We tested eight nationally available, top-selling disposable plates made from a variety of materials.
Last Updated May 3, 2023. Appears in Cook's Country TV Season 11: Ballpark Classics
Our favorite disposable plates are now marketed under a different name. They are now called the Hefty ECOSAVE Compostable 10-1/8 inch Plates; the product itself has not changed.
Barbecue sauce drips over the edge of your plate and straight onto your neighbor’s shoes. Pizza grease soaks through onto your favorite party pants. A loaded picnic plate suddenly collapses. Most of us have fallen victim to a floppy, soggy disposable plate at one time or another. While disposable plates are a convenient choice for parties, barbecues, or nights when you simply don’t feel like doing the dishes, quality counts.
Our longtime favorite disposable plates by Vanity Fair were recently redesigned, so we decided to revisit the category. We stocked up on eight nationally available, top-selling products priced from roughly $0.10 to $0.55 per plate. Most of the plates we found come in multiple sizes; we opted for plates around 10 inches wide—roughly the size of a normal dinner plate.
We put these plates to the test by saddling them with more food than anyone would probably (hopefully) eat in one sitting—a full 2 pounds of picnic favorites including bone-in chicken breast, piping-hot baked beans, coleslaw, and potato salad. With a plastic fork in one hand and a loaded plate in the other, we walked a loop around the busy test kitchen to simulate mingling at a barbecue or party, occasionally poking a fork into the food as if we were eating. Half the plates buckled, sagged, or cracked from the get-go, either from the weight of the food or the stress of the fork. But things really took a nosedive when we repeated the test after letting food sit on the plates for 5 minutes: Some plates practically bent in half as we held them, sending baked beans and coleslaw sliding toward the floor. Only a handful of plates held strong, maintaining their rigid, flat surface.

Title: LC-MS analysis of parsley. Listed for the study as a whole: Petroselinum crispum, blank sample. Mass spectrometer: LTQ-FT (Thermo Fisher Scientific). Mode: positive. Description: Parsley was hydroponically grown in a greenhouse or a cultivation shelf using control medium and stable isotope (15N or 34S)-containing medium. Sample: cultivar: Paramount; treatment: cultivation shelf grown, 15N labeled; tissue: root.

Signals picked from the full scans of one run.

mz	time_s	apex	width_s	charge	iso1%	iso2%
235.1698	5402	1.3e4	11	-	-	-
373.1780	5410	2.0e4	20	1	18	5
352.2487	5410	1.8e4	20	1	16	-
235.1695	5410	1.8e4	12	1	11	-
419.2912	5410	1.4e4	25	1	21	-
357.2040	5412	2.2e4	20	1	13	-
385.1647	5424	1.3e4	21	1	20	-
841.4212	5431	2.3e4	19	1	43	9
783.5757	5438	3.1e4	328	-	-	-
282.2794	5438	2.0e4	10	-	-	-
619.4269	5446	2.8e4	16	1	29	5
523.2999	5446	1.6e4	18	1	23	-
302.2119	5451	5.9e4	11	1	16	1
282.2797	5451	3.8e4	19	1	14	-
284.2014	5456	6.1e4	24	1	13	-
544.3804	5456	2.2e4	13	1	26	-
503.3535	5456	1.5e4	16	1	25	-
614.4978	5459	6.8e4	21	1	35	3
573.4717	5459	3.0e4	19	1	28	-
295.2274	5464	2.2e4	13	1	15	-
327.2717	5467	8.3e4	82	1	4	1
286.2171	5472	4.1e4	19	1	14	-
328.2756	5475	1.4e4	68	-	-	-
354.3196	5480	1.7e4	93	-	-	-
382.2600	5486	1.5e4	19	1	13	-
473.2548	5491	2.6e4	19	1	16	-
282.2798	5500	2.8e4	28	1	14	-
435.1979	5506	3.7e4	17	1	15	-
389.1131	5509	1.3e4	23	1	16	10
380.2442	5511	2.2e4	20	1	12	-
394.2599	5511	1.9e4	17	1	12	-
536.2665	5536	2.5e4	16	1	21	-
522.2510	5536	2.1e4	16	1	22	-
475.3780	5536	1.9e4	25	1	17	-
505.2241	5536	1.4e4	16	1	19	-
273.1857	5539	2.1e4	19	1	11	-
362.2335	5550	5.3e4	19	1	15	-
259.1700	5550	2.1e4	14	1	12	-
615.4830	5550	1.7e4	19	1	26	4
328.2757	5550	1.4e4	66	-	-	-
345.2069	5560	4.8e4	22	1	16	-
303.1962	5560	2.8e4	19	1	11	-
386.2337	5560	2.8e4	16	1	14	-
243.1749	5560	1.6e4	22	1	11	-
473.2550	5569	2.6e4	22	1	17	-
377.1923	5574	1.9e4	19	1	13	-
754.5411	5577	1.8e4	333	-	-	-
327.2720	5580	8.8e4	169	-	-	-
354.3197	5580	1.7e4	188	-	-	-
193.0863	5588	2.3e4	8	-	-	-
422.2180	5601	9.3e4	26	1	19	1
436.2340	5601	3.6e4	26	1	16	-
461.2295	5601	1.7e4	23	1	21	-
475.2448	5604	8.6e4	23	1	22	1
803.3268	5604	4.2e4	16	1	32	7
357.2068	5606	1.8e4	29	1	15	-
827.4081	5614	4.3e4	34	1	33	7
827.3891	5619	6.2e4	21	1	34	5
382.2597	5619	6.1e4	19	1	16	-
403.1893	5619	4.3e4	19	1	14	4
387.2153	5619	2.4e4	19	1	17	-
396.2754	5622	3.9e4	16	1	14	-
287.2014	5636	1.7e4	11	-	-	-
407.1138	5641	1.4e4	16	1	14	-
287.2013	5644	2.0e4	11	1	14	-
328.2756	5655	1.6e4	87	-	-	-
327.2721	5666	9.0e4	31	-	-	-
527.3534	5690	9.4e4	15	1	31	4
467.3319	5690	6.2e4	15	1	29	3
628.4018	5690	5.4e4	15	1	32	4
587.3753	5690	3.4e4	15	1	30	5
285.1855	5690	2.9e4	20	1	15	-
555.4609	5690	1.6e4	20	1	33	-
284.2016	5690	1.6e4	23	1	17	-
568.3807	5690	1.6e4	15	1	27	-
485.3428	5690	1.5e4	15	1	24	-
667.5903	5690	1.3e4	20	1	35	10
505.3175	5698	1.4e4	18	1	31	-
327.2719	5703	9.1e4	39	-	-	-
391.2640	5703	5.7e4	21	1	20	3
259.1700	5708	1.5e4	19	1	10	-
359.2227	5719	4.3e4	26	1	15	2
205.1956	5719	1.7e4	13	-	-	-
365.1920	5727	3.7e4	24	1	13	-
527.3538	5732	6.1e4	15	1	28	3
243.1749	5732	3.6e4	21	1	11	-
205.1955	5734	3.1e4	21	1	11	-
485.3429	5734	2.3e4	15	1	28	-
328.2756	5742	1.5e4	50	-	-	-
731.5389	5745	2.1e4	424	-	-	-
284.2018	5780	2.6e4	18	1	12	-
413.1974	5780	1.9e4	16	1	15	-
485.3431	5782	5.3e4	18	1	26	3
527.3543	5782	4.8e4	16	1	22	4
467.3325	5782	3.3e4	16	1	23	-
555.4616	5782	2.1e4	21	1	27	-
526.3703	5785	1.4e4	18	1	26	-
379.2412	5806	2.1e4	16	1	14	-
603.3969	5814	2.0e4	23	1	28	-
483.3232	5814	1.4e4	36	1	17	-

The plates that performed best in this test appeared to have thicker bottoms than the floppier, lower-ranked plates, so we cut the plates in half and used calipers to measure the thickness of each product’s eating surface. Top-ranked plates were more than twice as thick as poor-performing products—0.7 millimeter compared to 0.3 millimeter—which explained why these plates held steady while others flopped. A thicker bottom also helped prevent grease and liquid from soaking through onto our clothes. We observed as much when we let each plate sit loaded with pepperoni pizza for 10 minutes: The undersides of the thinnest plates were saturated with grease, while top performers still looked as good as new.
But a thicker plate wasn’t always better. Two of the thickest and sturdiest plates tore and melted when we cut chicken or reheated pizza in the microwave on them. Both were made from polystyrene, a plastic that can be either hard or flexible. The flexible polystyrene plate was...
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